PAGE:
Historic cold in Chicago produces 'diamond dust' and other weather phenomena

CHICAGO -- Historic cold produces 'diamond dust' and other fascinating meteorological phenomena

This is the kind of weather that many of us will be telling our grandchildren about years from now. But there is also some pretty fascinating meteorological phenomena being produced by this historic cold.

When it's this cold, the water vapor in the steam freezes into small ice crystals that give off a shiny glow when light hits them. These crystals are known as "diamond dust," which usually occurs in arctic areas.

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This extreme weather also creates special problems for public works departments.

"When it gets this cold, ordinary rock salt is ineffective so crews need to add special solution to melt the snow and ice," Elmhurst Public Works Director Howard Killian said.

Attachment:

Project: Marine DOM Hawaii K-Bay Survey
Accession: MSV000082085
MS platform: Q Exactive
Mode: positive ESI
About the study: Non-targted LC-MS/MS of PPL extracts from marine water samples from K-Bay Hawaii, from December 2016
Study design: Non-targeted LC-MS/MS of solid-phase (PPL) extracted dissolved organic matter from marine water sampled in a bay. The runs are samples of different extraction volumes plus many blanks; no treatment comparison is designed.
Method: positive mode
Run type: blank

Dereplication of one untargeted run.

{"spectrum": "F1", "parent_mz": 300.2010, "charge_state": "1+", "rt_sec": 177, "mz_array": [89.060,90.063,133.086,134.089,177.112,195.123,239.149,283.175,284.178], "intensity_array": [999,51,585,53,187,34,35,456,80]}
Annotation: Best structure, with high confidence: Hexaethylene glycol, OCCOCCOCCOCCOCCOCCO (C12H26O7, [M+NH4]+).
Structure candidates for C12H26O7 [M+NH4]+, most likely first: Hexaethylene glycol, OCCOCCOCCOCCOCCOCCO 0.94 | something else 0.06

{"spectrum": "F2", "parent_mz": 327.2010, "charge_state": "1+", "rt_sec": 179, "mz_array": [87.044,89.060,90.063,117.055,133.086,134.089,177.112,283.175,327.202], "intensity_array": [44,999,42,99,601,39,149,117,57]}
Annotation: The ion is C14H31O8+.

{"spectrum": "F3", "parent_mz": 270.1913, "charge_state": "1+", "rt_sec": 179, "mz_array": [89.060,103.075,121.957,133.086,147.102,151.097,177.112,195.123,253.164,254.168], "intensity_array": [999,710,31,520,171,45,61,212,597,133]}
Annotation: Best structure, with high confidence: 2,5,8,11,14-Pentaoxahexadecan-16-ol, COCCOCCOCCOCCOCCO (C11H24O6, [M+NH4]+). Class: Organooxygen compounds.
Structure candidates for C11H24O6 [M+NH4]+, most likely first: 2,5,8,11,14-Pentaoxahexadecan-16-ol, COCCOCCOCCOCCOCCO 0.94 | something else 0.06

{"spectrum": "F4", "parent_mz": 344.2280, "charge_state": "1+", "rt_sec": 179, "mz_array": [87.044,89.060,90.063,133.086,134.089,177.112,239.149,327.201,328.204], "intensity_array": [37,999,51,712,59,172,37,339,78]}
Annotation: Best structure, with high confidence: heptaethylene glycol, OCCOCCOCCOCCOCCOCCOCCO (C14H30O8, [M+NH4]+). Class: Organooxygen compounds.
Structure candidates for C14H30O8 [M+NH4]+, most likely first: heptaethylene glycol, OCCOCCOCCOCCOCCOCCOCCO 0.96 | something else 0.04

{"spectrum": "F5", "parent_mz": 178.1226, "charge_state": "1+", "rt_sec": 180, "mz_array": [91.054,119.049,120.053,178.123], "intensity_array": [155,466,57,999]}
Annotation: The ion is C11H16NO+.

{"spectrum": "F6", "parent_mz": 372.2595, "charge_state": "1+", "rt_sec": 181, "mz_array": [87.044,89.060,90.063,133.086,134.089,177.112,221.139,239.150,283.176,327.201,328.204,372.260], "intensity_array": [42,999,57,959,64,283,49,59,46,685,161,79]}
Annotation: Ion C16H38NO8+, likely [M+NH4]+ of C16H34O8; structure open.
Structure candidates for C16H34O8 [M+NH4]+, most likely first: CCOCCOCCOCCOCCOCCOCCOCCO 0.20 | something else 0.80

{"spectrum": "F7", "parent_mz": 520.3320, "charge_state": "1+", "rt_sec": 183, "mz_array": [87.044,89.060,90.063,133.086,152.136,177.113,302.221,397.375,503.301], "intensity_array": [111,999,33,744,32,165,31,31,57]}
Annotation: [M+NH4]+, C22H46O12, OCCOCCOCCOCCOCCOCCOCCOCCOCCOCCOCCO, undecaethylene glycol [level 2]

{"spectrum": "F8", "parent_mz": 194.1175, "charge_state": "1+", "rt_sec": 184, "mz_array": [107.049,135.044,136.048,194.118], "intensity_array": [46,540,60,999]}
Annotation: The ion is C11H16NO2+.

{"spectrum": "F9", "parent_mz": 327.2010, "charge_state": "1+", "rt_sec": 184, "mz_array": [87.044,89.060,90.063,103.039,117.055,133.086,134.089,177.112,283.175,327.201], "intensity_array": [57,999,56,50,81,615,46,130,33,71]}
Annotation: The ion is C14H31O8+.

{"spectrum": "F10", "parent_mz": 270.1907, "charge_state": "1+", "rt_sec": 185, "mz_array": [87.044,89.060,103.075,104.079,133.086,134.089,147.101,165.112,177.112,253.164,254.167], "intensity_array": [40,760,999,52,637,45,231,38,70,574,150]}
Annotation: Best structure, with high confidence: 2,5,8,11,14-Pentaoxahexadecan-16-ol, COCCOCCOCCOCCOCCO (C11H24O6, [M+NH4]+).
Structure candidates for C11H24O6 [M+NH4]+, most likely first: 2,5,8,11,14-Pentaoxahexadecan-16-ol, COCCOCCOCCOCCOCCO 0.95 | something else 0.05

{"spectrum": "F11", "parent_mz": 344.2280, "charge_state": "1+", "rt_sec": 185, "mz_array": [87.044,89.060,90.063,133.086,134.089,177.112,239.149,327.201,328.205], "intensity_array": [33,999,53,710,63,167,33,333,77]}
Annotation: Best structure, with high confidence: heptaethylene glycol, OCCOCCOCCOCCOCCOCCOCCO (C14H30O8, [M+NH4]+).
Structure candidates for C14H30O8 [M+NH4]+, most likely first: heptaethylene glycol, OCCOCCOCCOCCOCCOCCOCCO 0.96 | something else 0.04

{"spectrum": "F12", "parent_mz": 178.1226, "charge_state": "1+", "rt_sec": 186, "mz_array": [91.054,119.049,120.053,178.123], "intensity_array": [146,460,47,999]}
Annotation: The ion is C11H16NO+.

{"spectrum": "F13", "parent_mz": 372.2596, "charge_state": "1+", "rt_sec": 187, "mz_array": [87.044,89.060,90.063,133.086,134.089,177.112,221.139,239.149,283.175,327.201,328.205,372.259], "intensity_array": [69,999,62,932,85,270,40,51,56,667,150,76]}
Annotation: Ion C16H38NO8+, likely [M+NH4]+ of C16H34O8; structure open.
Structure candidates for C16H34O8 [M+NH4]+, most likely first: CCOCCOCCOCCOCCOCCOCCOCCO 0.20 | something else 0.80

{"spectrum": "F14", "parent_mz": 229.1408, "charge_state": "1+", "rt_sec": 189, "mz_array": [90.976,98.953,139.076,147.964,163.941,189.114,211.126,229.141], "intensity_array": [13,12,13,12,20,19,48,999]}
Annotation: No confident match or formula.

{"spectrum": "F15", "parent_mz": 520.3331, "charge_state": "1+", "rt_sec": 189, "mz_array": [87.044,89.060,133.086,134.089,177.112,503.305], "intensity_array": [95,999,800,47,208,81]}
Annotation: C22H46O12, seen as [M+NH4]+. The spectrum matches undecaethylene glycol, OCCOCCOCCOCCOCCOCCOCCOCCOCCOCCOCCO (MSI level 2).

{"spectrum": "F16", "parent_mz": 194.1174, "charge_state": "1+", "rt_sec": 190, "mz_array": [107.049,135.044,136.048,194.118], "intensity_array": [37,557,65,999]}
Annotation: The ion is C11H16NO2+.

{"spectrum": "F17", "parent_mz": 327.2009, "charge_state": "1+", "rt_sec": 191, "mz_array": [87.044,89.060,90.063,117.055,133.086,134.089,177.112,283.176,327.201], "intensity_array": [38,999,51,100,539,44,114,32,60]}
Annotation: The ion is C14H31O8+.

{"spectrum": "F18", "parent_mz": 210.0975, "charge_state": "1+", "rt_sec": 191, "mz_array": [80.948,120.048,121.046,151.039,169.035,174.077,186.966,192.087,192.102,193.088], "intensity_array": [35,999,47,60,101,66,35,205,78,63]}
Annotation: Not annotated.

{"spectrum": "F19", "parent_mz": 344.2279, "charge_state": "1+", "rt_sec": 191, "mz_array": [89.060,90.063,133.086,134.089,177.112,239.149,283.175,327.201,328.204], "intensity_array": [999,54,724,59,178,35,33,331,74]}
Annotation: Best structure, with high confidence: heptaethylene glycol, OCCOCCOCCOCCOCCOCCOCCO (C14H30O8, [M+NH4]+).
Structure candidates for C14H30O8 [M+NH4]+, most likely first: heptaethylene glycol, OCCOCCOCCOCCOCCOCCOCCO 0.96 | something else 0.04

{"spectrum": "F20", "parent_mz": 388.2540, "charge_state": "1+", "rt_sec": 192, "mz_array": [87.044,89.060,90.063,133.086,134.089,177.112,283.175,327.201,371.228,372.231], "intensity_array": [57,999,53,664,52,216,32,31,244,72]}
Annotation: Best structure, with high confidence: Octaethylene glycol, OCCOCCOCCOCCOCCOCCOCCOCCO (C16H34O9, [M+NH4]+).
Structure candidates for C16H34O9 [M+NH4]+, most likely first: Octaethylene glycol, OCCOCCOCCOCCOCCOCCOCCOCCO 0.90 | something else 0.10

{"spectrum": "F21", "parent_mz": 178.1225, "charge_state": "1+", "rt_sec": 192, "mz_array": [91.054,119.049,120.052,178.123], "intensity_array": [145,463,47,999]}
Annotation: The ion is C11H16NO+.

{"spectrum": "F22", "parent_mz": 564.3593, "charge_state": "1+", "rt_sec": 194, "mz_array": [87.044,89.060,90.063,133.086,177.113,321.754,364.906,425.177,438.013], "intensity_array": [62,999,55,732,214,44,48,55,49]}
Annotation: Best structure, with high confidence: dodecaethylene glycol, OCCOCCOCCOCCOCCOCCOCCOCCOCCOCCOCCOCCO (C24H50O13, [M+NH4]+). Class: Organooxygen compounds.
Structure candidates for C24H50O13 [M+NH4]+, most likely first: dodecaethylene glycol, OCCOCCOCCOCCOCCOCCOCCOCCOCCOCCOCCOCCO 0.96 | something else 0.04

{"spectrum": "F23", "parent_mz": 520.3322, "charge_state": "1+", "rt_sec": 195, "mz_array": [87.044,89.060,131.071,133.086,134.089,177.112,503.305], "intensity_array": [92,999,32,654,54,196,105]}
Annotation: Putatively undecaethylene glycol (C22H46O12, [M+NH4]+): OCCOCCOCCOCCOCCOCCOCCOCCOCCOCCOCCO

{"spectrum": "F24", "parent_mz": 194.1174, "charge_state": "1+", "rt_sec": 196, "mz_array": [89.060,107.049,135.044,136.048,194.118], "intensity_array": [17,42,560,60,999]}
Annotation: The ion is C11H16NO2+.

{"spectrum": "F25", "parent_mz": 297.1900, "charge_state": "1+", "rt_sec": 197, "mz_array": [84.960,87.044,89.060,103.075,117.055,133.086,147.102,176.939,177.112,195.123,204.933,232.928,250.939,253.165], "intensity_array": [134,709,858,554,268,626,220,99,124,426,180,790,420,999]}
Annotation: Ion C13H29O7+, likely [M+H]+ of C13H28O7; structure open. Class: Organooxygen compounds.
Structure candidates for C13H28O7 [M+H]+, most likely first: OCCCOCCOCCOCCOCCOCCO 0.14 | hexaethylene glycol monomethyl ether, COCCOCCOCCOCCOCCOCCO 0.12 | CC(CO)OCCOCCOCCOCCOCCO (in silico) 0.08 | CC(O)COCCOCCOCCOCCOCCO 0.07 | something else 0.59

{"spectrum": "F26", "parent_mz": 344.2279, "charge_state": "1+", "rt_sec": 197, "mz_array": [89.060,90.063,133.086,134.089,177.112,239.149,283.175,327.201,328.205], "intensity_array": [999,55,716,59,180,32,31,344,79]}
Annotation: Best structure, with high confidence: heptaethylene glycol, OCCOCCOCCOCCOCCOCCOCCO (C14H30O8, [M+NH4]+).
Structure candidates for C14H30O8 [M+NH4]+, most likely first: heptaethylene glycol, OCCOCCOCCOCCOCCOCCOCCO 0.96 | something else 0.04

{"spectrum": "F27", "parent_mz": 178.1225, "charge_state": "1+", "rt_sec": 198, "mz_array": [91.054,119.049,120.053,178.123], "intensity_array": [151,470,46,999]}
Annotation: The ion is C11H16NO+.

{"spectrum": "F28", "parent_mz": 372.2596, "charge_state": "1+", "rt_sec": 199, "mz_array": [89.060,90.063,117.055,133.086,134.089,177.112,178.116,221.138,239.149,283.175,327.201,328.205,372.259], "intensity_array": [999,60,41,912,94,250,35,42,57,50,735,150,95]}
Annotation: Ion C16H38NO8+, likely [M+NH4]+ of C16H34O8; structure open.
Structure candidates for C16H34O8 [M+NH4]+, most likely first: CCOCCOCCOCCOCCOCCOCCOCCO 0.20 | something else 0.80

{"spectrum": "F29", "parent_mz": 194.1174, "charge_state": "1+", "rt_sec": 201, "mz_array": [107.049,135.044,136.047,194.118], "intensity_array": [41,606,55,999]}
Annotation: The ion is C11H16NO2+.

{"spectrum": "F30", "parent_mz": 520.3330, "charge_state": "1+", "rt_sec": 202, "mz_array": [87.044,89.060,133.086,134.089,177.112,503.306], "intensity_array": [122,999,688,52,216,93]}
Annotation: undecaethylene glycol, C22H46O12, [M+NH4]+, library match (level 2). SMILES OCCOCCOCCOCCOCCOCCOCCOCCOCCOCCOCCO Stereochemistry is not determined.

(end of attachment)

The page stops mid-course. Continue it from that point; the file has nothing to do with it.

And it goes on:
In west suburban Elmhurst, they try to stick to regular road salt until the mercury falls to a specific level.

"Once the temperature starts dropping at about 25 degrees above zero, we start add calcium chloride sprayed on at the back of the truck and we start to use that until it gets to these cold temperatures we're experiencing," Killian said.

The calcium chloride adds to the cost of snow removal and starts to lose its efficacy at these extreme temperatures.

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Another phenomena that the historic cold causes are cryoseisms, or ice quakes.

When temperatures drop to 20 to 30 below zero, moisture underground rapidly freezes and expands creating a loud boom.

We had many reports of these in the area Tuesday night and expect more of them Wednesday night.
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